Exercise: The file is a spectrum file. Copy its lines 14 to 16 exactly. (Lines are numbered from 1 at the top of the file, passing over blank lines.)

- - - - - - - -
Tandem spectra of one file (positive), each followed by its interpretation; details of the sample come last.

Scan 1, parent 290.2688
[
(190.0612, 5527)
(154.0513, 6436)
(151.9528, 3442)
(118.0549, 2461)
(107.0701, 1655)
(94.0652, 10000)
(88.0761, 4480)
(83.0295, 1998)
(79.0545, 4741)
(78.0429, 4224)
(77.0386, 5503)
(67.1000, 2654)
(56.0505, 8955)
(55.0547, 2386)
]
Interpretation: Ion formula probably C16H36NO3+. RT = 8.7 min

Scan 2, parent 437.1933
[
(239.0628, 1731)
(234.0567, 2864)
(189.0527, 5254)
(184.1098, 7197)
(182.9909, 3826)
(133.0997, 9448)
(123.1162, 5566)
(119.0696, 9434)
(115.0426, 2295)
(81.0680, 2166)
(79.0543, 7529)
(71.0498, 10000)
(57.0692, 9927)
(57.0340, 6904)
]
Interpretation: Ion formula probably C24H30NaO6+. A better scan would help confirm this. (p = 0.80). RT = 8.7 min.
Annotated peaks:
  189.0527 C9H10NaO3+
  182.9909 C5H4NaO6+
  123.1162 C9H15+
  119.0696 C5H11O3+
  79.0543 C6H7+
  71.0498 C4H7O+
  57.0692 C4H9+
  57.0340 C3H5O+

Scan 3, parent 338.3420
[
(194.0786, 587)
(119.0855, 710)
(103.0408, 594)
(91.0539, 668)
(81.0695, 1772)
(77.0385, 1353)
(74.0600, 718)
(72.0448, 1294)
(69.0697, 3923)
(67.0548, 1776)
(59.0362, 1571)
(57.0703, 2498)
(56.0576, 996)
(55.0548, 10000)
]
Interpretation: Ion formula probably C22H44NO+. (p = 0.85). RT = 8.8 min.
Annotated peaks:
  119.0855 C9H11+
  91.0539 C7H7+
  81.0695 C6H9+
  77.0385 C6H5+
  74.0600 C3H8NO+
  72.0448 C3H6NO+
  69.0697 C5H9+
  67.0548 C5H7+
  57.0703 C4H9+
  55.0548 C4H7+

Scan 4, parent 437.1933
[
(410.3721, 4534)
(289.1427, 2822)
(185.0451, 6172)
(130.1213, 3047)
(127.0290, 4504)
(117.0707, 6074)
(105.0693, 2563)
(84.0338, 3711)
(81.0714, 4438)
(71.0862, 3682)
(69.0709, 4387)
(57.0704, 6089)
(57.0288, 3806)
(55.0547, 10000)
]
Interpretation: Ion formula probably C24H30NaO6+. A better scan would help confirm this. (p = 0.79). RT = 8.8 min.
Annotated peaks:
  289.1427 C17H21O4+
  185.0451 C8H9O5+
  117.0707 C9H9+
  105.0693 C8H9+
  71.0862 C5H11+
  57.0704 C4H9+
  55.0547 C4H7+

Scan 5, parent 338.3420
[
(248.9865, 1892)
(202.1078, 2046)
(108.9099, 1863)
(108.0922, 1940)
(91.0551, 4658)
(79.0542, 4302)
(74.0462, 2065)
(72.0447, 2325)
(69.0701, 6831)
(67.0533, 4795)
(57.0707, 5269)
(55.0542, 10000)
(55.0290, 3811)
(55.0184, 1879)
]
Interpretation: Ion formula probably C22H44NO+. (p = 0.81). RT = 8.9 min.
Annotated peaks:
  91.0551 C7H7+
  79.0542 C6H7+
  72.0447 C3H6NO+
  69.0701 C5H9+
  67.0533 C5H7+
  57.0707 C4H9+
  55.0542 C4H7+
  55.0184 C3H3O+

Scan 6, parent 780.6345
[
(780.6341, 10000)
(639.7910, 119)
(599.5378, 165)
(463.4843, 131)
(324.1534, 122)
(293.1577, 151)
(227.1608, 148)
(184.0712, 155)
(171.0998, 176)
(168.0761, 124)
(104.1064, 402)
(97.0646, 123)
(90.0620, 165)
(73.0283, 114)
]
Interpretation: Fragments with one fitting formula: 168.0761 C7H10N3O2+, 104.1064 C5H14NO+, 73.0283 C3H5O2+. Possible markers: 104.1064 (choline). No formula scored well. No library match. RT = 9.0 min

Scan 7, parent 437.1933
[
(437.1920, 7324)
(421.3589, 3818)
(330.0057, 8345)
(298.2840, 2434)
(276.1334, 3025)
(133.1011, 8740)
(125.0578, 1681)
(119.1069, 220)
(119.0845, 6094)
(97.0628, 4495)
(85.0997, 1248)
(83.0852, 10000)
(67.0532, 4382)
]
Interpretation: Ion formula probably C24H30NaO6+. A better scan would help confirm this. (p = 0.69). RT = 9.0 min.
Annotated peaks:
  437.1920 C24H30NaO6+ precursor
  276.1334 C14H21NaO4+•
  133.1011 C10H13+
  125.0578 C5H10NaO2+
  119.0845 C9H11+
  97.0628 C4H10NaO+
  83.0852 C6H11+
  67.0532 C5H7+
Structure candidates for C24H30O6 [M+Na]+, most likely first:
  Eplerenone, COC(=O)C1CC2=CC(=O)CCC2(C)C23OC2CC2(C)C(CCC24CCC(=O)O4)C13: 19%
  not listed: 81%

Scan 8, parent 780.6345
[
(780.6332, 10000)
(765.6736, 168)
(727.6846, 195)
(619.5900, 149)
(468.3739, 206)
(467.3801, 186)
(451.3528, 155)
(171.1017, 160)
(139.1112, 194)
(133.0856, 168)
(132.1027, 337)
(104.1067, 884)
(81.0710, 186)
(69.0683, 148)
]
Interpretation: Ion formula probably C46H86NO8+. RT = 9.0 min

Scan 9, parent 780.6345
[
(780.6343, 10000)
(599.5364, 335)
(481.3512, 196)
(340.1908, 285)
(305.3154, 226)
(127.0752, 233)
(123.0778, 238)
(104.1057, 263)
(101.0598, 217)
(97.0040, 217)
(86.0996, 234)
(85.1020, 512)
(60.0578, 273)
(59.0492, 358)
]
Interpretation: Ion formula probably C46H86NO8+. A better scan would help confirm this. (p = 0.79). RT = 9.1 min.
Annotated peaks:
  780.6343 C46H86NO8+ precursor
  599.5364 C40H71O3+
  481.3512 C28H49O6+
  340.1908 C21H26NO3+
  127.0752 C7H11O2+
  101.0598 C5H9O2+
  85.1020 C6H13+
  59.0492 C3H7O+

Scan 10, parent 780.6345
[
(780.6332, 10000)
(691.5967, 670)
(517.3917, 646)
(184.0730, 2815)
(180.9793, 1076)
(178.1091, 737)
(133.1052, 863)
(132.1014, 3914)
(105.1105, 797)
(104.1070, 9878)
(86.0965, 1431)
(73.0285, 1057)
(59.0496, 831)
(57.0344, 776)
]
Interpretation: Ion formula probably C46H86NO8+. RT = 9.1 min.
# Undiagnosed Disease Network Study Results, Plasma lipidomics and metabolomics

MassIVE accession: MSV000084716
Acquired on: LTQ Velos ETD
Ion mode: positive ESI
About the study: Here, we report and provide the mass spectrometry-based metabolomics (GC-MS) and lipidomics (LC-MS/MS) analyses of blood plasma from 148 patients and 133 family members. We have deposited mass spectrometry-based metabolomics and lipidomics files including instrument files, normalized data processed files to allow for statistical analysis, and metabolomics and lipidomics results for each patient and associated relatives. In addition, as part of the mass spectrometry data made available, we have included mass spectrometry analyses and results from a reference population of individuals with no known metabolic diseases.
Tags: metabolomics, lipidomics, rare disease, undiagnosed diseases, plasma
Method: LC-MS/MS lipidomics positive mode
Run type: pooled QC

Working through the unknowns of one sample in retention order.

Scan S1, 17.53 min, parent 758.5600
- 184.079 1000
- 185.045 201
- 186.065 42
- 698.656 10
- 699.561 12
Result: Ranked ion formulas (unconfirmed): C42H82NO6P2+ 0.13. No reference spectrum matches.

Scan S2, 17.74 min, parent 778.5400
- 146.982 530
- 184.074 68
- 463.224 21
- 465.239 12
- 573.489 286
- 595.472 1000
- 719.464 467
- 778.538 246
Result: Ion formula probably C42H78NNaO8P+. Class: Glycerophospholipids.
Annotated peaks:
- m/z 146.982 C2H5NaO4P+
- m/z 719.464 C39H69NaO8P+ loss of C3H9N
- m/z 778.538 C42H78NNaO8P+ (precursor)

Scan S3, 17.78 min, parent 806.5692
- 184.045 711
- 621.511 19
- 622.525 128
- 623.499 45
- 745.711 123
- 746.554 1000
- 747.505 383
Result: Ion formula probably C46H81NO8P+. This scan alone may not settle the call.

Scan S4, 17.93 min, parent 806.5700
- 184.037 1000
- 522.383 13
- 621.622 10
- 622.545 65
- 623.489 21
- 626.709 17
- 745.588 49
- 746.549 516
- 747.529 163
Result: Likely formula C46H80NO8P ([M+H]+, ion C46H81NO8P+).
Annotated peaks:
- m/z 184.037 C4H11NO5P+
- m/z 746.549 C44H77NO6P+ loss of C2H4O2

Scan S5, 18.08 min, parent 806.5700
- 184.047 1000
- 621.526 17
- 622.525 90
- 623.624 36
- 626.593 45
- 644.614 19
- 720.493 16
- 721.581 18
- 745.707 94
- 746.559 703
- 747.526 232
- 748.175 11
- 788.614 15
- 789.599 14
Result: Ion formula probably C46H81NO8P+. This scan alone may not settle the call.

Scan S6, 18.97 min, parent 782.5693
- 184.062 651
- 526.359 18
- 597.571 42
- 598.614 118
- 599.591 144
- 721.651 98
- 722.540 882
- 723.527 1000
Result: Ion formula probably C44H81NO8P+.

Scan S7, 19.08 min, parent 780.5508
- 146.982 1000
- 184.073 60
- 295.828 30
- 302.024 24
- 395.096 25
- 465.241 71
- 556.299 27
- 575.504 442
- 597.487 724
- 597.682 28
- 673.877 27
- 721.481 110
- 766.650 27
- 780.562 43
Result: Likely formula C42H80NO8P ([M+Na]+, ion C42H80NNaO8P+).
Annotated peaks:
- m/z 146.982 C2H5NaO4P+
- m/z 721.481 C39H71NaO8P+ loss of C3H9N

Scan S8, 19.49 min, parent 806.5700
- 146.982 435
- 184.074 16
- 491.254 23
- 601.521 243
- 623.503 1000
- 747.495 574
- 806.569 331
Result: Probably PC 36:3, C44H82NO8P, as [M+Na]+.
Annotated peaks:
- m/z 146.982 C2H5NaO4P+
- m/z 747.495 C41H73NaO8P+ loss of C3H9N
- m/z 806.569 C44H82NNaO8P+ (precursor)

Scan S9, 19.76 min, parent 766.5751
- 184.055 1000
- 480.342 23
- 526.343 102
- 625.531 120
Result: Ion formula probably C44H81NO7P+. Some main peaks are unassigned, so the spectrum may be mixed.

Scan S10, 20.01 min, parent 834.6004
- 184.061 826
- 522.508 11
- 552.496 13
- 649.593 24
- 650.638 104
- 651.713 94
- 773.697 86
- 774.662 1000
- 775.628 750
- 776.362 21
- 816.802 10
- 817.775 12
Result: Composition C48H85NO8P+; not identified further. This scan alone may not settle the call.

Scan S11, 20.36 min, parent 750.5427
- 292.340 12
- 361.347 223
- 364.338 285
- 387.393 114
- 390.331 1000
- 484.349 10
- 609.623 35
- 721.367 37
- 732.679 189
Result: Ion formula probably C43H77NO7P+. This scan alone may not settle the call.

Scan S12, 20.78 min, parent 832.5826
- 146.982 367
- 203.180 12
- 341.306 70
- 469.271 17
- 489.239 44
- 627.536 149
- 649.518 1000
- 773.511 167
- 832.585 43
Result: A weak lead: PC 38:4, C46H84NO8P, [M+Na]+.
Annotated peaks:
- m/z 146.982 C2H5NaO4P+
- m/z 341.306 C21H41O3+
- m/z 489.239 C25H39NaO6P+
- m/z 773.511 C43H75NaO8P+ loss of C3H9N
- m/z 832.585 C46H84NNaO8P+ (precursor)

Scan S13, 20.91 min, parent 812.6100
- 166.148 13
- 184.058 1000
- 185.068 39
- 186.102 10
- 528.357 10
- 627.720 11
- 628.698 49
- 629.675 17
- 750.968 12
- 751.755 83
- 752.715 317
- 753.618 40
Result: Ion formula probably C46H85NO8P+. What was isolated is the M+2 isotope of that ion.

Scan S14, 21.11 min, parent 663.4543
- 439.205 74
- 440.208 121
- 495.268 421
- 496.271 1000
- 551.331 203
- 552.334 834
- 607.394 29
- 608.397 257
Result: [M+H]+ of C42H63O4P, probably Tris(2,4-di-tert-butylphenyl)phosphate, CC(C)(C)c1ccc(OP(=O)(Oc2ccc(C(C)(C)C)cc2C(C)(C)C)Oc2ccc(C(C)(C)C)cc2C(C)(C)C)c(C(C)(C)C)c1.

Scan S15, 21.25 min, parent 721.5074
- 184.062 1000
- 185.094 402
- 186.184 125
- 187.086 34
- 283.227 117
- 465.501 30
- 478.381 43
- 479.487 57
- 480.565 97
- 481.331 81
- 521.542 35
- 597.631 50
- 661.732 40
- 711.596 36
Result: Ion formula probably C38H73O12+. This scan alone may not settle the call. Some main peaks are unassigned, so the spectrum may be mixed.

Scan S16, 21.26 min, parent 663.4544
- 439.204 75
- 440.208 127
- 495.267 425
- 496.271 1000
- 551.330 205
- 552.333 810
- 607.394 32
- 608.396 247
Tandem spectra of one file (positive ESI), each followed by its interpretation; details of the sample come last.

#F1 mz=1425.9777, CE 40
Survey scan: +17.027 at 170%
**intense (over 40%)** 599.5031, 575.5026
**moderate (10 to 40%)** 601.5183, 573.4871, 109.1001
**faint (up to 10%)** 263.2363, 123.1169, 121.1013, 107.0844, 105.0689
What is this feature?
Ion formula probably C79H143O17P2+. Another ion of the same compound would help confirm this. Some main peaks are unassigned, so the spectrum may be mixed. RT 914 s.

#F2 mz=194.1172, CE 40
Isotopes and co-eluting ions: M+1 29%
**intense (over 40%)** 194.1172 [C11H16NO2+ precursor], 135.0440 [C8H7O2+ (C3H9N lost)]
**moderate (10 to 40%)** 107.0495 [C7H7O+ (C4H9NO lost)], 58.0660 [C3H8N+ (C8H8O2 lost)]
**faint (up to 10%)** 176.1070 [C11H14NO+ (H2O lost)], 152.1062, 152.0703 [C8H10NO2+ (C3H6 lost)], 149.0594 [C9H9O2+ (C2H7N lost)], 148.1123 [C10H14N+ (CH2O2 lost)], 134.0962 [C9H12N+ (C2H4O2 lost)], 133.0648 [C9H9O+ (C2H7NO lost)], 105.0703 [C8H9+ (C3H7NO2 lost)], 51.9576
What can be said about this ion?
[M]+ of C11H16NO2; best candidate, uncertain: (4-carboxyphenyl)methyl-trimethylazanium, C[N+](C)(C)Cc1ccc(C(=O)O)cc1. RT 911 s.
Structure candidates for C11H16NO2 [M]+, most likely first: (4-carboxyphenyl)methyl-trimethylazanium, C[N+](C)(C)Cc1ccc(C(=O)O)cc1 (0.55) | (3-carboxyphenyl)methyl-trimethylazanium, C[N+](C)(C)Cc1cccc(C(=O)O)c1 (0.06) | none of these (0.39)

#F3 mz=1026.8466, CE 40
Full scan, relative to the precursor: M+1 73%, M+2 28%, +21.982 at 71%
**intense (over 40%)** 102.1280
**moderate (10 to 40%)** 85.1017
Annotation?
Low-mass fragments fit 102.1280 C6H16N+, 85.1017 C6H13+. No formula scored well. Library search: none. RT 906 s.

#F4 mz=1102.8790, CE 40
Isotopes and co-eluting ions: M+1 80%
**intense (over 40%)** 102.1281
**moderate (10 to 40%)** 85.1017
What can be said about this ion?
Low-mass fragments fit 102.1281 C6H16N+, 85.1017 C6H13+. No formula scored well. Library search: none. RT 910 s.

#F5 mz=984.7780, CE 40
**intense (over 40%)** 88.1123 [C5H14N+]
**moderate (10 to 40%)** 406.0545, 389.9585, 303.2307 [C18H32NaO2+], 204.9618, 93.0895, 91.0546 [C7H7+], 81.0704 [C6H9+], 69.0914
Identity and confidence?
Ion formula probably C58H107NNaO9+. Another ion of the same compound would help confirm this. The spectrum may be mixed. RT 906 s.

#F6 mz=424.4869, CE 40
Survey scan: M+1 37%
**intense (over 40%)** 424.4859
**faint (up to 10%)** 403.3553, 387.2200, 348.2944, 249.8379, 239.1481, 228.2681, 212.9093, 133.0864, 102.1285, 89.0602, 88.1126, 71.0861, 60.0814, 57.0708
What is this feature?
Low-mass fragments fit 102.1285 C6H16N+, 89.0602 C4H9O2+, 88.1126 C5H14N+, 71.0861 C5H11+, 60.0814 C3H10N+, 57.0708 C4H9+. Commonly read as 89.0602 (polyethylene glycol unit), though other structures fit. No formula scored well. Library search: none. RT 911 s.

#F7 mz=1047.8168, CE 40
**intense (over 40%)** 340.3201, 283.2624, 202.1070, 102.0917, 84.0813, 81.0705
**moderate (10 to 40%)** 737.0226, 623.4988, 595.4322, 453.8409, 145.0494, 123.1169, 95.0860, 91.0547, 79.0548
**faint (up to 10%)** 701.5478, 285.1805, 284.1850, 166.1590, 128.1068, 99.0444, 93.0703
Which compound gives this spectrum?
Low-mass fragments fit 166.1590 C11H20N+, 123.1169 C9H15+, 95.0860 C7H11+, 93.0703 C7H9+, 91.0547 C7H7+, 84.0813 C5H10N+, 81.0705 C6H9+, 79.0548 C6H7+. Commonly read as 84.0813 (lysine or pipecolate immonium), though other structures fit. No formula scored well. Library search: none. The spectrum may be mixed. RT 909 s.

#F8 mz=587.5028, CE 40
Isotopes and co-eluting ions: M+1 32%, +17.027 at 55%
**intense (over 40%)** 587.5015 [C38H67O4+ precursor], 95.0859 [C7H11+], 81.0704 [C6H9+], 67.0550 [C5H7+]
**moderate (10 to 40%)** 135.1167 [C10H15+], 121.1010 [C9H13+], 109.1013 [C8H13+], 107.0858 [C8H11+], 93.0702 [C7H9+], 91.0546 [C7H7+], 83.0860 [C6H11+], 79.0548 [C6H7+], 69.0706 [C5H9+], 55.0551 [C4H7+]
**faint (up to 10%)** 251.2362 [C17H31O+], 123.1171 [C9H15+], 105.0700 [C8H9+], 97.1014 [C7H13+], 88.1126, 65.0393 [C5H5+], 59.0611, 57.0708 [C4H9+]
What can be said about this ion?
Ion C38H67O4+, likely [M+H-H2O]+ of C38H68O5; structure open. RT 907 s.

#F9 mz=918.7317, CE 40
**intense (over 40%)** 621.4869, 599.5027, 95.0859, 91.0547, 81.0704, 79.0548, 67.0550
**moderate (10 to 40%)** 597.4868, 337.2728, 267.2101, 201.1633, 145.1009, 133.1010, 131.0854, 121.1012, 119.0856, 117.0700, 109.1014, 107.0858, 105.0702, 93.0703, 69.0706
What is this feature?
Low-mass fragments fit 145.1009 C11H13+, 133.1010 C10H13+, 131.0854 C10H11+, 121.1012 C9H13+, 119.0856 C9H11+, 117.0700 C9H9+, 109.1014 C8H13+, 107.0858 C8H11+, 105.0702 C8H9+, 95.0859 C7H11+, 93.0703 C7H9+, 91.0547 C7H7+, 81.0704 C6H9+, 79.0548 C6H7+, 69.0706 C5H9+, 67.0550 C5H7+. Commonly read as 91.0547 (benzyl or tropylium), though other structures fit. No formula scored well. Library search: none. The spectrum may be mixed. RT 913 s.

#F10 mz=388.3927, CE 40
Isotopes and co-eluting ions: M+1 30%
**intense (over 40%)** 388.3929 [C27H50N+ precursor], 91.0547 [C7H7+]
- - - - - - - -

(77.0386, 5503)
(67.1000, 2654)
(56.0505, 8955)